So, what should we take away from the tale of the Google logo? If you have a strong concept, that exemplifies your brand – stick with it. But allow the logo to modernize around this concept, allow the look to grow and evolve.

Adidas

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The Adidas logo was born amidst controversy between two brothers, Adolf and Rudolf Dassler, the creators of Adidas and Puma respectively.

The Adidas logo went through a lot of changes through the years. Every one of these changes came from a need to innovate, and get the upper hand over Puma. It started with an illustration heavy logo that introduced the idea of the Adidas lines, went on to the trefoil with the lines incorporated, and finally to the modern day logo. In spite of these changes, the three Adidas lines were always an identifiable staple.

So, the lesson is clear: allow competition to force you to innovate, but maintain your overall identity across the logo evolutions.

Pepsi

The Pepsi globe has gone through a lot of considerable changes since it first showed up on the scene, in the 1940s.

Each variation has come with intense symbolism behind it. At times, the logo was meant to represent the Earth, Pythagoras, the human body, and so on. In spite of this, it’s a fairly simple look.

What should you learn? You can always consider having the logo represent something philosophical or abstract. In effect, your logo should send a message. But, ensure that the design is never overly complicated, and that this symbolism doesn’t take over the final look.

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Starbucks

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If you’re in the mood for a coffee, surely stopping by a local Starbucks crosses your mind.

The Starbucks logo has evolved from a more distant view of the siren on a brown background to the current siren with a green circular background.

The logo, arguably, became successful due to its intelligent use by the brand. The logo has been splattered everywhere, increasing how recognizable it has become. So, what can you learn from it? Use your logo wisely to increase how recognizable it becomes. Market your logo adequately to ensure people recognize it.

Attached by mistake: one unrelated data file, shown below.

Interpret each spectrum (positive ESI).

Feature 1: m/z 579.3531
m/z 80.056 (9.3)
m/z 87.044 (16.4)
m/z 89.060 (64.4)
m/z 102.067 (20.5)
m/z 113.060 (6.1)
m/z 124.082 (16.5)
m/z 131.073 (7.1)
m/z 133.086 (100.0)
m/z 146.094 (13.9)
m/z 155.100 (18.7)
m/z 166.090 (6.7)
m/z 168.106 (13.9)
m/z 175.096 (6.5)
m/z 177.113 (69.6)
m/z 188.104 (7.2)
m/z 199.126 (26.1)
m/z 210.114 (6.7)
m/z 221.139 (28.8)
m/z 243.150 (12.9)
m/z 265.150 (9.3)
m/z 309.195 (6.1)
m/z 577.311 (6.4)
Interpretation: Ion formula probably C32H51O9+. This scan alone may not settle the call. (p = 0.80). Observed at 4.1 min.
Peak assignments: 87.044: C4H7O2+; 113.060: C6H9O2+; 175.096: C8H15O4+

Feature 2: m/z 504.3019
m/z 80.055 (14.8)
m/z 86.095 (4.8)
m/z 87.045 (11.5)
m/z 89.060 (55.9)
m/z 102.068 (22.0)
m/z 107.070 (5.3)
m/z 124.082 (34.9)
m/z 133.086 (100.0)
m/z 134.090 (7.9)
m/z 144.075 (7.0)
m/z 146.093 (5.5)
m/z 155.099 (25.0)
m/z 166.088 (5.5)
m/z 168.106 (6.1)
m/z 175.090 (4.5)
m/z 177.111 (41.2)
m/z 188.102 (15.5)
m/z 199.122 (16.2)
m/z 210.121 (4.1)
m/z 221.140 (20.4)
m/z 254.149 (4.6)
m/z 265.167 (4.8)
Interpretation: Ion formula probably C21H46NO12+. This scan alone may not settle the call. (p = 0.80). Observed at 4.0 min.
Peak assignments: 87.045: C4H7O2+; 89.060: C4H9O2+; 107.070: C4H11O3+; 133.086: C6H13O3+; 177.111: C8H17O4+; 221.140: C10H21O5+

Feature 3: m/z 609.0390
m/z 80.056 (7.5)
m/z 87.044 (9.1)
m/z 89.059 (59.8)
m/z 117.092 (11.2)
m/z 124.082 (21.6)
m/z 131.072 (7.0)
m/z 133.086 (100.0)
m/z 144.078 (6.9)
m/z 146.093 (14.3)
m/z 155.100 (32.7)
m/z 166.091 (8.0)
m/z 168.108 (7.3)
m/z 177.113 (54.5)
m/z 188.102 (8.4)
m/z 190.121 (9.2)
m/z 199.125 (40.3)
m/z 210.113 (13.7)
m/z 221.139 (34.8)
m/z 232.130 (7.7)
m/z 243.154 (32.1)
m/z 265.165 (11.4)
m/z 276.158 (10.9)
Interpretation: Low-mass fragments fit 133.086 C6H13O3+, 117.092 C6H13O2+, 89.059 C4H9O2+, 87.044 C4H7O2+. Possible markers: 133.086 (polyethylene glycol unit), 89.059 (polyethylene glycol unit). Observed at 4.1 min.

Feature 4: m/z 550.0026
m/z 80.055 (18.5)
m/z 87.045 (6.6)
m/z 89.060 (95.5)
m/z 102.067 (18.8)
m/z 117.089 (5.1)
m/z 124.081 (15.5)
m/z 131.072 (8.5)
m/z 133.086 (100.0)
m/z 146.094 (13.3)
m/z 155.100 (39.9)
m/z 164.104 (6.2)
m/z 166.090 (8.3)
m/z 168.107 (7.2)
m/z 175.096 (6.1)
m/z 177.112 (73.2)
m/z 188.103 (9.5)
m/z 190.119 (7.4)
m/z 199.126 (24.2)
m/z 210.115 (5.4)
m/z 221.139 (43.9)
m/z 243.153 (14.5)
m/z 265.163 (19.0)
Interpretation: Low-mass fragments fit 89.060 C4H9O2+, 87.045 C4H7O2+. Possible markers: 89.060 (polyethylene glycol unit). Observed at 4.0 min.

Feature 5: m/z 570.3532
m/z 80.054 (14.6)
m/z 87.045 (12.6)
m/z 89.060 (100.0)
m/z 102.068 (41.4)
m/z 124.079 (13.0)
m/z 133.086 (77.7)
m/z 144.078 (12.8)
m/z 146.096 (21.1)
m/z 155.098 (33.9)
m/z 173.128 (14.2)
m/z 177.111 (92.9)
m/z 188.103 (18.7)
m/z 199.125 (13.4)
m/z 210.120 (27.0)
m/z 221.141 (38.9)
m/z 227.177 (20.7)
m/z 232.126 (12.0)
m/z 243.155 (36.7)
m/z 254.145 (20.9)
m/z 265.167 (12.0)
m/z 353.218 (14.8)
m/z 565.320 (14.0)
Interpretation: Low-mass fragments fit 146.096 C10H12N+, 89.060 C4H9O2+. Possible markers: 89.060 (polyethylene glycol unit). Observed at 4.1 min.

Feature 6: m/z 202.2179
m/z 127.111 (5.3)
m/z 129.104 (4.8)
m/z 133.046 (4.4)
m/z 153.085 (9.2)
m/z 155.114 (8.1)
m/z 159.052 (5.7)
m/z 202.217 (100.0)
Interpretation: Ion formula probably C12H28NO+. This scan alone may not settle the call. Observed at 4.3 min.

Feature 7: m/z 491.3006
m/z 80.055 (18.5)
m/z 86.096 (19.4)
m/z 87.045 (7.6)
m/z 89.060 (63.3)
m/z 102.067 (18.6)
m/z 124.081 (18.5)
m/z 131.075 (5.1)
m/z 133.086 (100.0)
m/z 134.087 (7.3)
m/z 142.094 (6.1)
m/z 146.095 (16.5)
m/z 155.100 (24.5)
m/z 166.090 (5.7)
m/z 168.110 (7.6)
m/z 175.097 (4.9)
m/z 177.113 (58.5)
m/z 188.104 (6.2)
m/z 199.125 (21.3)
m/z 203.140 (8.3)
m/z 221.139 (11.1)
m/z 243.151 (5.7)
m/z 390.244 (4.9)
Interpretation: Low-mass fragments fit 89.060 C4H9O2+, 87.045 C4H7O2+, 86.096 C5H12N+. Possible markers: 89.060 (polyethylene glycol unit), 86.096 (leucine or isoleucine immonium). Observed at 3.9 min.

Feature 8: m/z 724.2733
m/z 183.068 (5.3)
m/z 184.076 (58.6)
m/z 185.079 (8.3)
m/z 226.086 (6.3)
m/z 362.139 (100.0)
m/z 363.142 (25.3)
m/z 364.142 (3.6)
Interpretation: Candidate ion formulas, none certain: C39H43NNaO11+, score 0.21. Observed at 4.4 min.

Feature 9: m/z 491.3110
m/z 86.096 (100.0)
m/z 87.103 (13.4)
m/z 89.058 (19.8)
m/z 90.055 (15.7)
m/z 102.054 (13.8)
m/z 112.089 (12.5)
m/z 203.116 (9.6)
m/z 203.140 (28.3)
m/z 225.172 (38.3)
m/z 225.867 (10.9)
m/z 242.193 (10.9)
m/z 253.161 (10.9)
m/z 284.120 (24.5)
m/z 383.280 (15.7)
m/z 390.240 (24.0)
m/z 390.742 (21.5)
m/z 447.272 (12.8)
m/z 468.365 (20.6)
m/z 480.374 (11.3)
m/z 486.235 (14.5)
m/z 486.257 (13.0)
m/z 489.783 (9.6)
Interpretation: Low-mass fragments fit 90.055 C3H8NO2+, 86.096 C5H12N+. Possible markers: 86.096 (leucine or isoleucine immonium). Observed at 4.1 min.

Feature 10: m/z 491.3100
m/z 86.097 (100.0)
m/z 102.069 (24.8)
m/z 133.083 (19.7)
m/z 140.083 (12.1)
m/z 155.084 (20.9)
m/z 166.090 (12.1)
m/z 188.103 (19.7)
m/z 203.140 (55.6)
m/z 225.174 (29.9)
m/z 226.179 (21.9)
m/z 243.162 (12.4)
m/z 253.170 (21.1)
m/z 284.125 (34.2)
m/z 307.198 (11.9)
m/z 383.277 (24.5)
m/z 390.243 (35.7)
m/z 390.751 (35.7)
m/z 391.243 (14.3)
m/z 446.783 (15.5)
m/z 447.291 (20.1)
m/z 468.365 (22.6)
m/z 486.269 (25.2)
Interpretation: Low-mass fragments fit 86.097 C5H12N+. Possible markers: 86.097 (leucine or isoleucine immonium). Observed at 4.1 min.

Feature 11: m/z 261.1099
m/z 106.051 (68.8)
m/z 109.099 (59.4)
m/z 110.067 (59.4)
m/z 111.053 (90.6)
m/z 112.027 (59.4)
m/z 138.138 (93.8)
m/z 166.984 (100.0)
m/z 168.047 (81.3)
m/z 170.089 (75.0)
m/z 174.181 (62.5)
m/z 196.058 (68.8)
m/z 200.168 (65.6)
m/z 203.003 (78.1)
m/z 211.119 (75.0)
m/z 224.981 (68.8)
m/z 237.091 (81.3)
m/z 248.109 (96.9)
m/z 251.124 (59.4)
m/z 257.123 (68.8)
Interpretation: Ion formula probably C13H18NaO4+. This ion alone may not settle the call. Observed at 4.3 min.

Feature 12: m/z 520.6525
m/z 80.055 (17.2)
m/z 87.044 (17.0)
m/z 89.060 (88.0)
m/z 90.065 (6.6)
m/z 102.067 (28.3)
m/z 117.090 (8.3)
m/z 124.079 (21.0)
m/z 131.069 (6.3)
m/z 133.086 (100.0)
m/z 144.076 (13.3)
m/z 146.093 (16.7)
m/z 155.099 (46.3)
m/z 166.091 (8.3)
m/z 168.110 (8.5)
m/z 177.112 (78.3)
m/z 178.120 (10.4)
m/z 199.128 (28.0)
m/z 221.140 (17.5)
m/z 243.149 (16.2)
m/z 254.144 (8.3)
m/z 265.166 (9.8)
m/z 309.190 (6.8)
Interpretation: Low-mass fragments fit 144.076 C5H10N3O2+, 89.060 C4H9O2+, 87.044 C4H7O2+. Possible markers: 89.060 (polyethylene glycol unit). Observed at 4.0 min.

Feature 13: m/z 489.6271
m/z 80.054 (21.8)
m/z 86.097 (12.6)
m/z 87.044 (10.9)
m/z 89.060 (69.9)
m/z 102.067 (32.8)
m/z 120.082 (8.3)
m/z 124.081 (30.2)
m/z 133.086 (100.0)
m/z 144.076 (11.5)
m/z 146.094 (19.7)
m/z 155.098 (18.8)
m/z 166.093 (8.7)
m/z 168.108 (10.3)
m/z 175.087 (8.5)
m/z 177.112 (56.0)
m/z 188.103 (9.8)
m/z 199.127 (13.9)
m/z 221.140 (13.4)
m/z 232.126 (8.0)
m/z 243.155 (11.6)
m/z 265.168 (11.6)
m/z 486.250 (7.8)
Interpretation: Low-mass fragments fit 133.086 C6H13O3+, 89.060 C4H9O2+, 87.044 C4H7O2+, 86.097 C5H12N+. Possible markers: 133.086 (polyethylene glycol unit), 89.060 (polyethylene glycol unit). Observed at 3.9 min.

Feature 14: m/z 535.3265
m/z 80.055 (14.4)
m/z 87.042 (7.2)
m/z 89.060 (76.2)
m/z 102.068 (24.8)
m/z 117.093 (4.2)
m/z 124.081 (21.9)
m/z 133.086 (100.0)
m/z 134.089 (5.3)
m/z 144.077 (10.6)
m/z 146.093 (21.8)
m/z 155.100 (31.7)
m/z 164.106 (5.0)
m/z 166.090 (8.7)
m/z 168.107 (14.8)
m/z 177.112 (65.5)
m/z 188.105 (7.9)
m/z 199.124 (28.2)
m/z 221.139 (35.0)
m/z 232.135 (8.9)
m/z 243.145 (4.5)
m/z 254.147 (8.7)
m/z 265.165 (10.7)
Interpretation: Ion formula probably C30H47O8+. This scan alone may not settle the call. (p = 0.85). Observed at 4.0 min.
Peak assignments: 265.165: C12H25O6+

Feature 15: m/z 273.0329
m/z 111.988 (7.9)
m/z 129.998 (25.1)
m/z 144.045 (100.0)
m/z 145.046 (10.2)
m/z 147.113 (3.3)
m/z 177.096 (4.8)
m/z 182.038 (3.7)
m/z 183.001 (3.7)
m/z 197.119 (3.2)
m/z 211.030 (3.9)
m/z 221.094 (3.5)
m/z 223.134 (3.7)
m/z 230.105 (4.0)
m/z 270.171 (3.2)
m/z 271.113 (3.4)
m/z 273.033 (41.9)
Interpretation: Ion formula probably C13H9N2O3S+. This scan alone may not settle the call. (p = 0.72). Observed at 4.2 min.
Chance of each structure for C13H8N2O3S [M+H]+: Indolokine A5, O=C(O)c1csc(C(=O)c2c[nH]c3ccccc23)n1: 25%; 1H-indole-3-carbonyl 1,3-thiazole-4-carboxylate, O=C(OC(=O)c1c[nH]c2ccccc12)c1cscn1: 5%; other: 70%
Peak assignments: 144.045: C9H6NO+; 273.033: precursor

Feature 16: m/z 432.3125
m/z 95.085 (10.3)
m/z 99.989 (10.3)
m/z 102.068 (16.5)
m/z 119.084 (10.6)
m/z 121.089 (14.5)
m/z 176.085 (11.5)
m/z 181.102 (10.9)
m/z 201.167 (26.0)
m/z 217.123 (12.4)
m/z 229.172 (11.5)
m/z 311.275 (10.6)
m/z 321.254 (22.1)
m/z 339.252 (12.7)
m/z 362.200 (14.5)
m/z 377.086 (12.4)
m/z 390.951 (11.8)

FedEx

The FedEx logo has gained great popularity, not only for being eye-catching and memorable, but for including a clever hidden symbol that distinguishes it from many other designs. Between the “E” and the “x” is an arrow, alluding to the idea that the service is fast and reliable.

This subliminal symbol is an intelligent decision on behalf of the designer and FedEx, and has put the logo among some of the most well thought-out designs.

The lesson? Don’t be afraid to be creative with your logo, and to include some clever messages. But don’t go overboard or be obnoxious with the symbolism.

British Broadcasting Corporation

The famous blocks of the BBC were updated over the years. The latest update came from the need to make the logo effective on different platforms. For this reason, Martin Lambie-Nairn, the designer, developed the identifiable three blocks. The design was meant to be flexible, to be modified to a multitude of variations, so it would work for all sub-channels and services without losing the coherent identity.

The BBC logo has now been used for over 20 years, and is recognizable all around the world. What can we learn from this? Developing a flexible and adaptable logo, that works on all platforms, is an intelligent and wise decision. It allows for a logo to last for an extensive period of time, and to be effective no matter the context.

Learning from the Famous Logos

These famous logos have become worldwide symbols, well-known and understood. And, clearly, there is a lot to be learned from their success – to help develop other outstanding designs, that make an impact.

If you’re ready to get started in developing your own logo, DesignBro offers an affordable and high-quality option. With hand-picked and experienced designers from around the world, you’re sure to get the right logo design for your brand. For only $199, start your project today and receive designs within days.